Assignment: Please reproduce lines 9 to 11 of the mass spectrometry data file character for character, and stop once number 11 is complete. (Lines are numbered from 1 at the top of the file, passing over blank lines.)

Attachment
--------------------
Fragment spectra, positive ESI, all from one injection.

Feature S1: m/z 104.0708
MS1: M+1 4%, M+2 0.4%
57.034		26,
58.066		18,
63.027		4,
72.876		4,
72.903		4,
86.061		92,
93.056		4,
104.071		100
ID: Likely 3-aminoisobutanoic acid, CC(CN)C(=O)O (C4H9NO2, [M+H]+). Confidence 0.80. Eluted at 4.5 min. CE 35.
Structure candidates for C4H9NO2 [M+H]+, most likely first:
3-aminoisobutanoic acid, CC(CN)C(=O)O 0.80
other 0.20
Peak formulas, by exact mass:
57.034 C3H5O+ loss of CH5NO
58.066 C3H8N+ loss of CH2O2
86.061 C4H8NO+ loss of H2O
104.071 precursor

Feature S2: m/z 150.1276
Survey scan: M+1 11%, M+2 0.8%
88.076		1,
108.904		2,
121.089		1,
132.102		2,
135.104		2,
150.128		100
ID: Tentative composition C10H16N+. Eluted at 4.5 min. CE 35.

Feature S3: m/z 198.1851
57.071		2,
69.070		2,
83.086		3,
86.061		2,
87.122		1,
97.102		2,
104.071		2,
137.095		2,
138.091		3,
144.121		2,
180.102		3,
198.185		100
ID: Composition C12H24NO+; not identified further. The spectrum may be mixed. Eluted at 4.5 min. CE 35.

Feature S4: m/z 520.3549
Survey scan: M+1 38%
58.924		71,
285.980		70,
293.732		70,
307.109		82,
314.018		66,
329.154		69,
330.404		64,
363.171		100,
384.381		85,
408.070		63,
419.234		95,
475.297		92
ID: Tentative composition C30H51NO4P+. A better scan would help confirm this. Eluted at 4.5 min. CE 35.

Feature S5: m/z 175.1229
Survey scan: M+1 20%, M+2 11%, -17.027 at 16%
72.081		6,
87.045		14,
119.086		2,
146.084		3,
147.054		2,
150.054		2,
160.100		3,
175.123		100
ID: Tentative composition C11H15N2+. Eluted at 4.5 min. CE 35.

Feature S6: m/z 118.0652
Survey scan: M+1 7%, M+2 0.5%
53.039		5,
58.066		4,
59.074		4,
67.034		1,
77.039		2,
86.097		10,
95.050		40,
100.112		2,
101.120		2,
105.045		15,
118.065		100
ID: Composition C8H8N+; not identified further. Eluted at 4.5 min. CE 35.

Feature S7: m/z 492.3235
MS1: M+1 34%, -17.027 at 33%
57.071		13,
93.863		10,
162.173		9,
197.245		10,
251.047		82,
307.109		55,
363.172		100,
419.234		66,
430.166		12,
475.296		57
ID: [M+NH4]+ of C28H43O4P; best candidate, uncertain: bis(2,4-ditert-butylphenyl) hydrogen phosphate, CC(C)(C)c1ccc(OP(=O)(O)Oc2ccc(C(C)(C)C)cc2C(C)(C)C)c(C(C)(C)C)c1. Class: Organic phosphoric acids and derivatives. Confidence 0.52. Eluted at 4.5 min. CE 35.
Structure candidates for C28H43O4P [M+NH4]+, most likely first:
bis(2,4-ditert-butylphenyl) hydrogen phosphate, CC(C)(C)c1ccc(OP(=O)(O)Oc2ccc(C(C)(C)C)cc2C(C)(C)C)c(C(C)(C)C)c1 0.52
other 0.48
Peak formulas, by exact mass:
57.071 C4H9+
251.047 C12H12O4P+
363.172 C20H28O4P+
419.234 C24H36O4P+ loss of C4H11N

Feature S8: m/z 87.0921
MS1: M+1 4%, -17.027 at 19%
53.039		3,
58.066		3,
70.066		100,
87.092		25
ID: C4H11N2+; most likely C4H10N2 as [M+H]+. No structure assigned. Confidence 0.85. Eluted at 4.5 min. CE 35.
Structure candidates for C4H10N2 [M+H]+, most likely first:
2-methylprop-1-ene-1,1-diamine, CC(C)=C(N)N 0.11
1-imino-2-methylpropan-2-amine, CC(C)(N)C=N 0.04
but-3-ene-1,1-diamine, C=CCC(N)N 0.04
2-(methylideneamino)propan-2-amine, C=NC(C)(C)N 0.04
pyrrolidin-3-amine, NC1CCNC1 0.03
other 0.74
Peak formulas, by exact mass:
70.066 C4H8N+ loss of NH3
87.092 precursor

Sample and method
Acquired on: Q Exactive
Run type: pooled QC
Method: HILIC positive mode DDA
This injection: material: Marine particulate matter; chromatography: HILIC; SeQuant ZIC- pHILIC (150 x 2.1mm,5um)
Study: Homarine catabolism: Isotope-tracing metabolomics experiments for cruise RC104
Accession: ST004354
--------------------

86.061		92,
93.056		4,
104.071		100